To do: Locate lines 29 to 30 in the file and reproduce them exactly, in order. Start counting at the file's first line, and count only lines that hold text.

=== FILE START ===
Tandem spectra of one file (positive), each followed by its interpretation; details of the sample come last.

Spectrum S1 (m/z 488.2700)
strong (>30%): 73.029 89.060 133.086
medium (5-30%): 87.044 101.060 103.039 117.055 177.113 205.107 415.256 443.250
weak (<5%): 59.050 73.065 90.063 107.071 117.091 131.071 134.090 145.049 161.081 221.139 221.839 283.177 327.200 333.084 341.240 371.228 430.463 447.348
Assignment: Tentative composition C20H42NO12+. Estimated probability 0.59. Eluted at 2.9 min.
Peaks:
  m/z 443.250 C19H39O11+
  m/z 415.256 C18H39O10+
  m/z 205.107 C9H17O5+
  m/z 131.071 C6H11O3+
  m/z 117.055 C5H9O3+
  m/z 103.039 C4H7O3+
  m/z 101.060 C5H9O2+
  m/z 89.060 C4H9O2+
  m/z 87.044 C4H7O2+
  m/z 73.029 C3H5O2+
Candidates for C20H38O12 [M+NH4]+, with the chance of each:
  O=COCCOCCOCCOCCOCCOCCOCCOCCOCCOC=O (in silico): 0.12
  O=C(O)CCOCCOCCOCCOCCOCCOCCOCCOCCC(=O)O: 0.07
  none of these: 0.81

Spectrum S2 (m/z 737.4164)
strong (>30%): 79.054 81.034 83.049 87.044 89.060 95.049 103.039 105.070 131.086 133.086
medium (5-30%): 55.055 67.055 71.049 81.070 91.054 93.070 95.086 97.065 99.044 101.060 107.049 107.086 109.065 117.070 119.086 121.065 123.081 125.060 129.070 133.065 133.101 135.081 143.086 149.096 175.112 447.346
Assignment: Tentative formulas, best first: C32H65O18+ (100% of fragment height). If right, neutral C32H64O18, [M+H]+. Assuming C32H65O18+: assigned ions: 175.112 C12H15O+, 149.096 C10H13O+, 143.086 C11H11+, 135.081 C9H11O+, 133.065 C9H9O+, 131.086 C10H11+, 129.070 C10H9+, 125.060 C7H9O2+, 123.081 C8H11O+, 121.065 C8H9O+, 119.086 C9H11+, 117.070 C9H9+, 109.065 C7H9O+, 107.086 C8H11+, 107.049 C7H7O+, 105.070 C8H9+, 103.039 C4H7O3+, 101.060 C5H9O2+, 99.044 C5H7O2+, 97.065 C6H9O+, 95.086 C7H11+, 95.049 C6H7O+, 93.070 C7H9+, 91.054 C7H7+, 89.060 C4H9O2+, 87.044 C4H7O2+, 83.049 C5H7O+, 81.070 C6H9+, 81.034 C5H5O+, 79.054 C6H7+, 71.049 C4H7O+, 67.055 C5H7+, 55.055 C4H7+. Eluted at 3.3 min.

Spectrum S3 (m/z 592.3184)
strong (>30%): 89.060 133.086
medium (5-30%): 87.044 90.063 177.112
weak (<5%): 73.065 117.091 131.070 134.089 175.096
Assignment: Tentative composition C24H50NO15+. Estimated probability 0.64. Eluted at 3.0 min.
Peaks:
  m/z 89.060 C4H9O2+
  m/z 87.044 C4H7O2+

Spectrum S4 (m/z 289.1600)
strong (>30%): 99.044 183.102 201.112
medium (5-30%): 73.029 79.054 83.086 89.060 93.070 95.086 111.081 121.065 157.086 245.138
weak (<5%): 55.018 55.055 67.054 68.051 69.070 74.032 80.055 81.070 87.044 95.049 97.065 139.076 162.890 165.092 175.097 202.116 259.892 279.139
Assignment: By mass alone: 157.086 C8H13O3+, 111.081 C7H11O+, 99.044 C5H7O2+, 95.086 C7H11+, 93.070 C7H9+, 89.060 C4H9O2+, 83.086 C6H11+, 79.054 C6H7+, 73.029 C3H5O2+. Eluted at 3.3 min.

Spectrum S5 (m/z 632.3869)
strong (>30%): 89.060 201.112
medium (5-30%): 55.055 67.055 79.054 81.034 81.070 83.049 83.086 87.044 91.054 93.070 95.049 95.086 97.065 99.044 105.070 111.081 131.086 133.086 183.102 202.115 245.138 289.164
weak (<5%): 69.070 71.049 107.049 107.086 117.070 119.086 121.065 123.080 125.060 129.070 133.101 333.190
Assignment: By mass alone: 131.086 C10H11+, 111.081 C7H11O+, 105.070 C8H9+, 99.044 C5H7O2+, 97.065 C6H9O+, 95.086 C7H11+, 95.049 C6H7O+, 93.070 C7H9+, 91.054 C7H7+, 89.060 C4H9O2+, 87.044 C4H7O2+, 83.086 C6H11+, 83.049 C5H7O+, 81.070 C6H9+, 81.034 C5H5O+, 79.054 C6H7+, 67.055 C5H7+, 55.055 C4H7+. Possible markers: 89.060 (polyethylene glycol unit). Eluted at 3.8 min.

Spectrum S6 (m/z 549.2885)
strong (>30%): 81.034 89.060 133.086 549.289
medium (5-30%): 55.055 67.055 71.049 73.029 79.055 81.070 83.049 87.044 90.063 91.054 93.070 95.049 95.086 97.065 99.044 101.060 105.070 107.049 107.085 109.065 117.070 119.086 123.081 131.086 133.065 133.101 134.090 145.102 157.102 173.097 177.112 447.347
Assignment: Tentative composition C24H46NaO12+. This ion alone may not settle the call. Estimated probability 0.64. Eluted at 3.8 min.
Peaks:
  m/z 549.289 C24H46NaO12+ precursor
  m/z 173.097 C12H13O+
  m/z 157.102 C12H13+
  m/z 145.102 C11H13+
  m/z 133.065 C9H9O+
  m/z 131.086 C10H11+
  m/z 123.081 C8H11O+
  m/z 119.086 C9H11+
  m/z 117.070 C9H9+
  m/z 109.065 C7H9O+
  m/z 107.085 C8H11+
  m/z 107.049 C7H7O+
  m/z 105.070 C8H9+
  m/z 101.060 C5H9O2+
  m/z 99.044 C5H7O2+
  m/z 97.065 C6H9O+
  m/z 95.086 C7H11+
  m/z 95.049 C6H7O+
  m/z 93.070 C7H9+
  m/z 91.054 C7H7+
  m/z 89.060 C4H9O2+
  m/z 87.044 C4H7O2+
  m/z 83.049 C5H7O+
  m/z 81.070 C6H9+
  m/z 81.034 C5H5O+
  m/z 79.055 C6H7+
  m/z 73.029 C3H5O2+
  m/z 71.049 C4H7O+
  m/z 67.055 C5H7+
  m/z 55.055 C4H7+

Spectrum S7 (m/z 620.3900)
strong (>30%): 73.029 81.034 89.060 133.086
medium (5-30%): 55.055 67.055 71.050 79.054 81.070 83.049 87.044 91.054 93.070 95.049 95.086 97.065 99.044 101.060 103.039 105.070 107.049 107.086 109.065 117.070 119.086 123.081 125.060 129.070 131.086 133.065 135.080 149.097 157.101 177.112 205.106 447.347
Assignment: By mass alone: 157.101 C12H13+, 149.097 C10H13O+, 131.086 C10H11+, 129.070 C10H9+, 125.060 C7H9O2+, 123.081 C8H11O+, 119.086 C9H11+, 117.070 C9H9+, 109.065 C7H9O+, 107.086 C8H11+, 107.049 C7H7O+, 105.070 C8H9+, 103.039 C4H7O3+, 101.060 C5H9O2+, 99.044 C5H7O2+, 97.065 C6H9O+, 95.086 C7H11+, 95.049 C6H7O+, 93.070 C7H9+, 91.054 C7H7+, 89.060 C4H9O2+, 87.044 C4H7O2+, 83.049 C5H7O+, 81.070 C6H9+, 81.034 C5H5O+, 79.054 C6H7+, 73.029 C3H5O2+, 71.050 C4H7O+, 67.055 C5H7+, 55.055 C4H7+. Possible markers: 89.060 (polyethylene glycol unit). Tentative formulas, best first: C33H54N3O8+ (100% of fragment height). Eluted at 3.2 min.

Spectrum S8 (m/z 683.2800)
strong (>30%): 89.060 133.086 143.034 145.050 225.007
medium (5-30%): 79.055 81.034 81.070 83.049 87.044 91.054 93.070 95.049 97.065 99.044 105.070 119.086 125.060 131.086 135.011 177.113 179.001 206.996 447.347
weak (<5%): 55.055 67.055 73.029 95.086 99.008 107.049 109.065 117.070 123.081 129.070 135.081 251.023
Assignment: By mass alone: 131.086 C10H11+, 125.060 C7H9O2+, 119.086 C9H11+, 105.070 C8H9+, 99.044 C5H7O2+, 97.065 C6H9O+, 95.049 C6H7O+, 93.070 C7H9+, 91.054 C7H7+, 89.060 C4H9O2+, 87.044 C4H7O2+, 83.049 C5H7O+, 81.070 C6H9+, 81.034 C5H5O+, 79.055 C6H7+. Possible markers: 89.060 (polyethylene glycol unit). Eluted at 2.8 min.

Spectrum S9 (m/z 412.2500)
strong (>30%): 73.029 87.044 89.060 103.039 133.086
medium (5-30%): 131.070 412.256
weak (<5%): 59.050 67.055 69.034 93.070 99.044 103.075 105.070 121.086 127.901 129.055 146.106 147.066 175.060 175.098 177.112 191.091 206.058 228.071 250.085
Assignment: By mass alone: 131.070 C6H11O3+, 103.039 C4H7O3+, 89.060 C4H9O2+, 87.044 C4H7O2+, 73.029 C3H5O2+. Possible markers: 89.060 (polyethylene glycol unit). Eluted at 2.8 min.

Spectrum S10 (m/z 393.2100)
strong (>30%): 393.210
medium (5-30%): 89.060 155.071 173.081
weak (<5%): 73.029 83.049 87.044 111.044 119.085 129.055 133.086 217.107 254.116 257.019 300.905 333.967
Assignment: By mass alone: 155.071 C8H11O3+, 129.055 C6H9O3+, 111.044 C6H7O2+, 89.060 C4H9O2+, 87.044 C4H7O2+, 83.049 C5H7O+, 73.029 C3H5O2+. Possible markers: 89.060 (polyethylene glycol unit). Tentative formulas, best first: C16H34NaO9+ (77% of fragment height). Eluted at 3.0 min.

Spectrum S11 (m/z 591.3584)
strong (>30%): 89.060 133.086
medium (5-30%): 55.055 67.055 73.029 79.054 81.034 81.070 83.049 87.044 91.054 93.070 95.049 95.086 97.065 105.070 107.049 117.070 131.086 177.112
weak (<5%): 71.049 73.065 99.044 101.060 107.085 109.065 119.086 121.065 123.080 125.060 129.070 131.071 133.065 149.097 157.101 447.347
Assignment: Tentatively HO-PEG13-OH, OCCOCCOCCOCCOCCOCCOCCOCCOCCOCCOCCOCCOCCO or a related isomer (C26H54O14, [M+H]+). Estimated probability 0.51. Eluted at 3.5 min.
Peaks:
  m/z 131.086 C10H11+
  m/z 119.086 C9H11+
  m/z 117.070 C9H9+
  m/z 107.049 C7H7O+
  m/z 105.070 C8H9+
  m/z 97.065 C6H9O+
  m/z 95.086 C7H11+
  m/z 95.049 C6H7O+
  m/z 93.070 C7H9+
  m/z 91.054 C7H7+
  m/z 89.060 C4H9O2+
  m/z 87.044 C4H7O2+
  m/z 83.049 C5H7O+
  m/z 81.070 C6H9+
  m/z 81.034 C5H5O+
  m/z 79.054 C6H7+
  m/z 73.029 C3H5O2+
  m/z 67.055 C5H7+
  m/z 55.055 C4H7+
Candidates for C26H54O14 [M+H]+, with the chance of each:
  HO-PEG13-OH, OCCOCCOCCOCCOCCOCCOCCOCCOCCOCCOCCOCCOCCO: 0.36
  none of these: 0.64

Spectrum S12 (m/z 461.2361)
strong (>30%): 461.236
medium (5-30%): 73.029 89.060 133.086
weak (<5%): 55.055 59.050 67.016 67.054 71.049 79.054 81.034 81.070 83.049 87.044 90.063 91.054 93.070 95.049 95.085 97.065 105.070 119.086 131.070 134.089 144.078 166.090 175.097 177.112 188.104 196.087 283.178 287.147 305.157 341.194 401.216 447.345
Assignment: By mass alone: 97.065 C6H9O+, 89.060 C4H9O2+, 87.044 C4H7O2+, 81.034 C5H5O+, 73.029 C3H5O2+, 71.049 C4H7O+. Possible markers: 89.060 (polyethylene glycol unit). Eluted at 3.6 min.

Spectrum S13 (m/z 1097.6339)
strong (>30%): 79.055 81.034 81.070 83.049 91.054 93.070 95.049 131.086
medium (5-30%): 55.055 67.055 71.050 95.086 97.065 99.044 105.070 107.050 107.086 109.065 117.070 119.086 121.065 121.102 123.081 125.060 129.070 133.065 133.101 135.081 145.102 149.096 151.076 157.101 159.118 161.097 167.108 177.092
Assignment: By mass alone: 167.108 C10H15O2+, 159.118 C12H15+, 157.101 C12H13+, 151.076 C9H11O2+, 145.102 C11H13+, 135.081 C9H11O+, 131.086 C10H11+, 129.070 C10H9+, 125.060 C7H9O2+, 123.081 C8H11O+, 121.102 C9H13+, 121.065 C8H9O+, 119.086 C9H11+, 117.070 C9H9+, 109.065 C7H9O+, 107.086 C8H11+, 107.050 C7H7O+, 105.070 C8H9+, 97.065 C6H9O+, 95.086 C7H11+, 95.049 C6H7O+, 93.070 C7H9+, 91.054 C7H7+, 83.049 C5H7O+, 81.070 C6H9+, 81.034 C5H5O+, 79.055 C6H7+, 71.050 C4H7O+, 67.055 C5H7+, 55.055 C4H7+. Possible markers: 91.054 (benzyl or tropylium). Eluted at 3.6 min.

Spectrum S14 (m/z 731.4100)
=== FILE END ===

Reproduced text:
weak (<5%): 73.065 117.091 131.070 134.089 175.096
Assignment: Tentative composition C24H50NO15+. Estimated probability 0.64. Eluted at 3.0 min.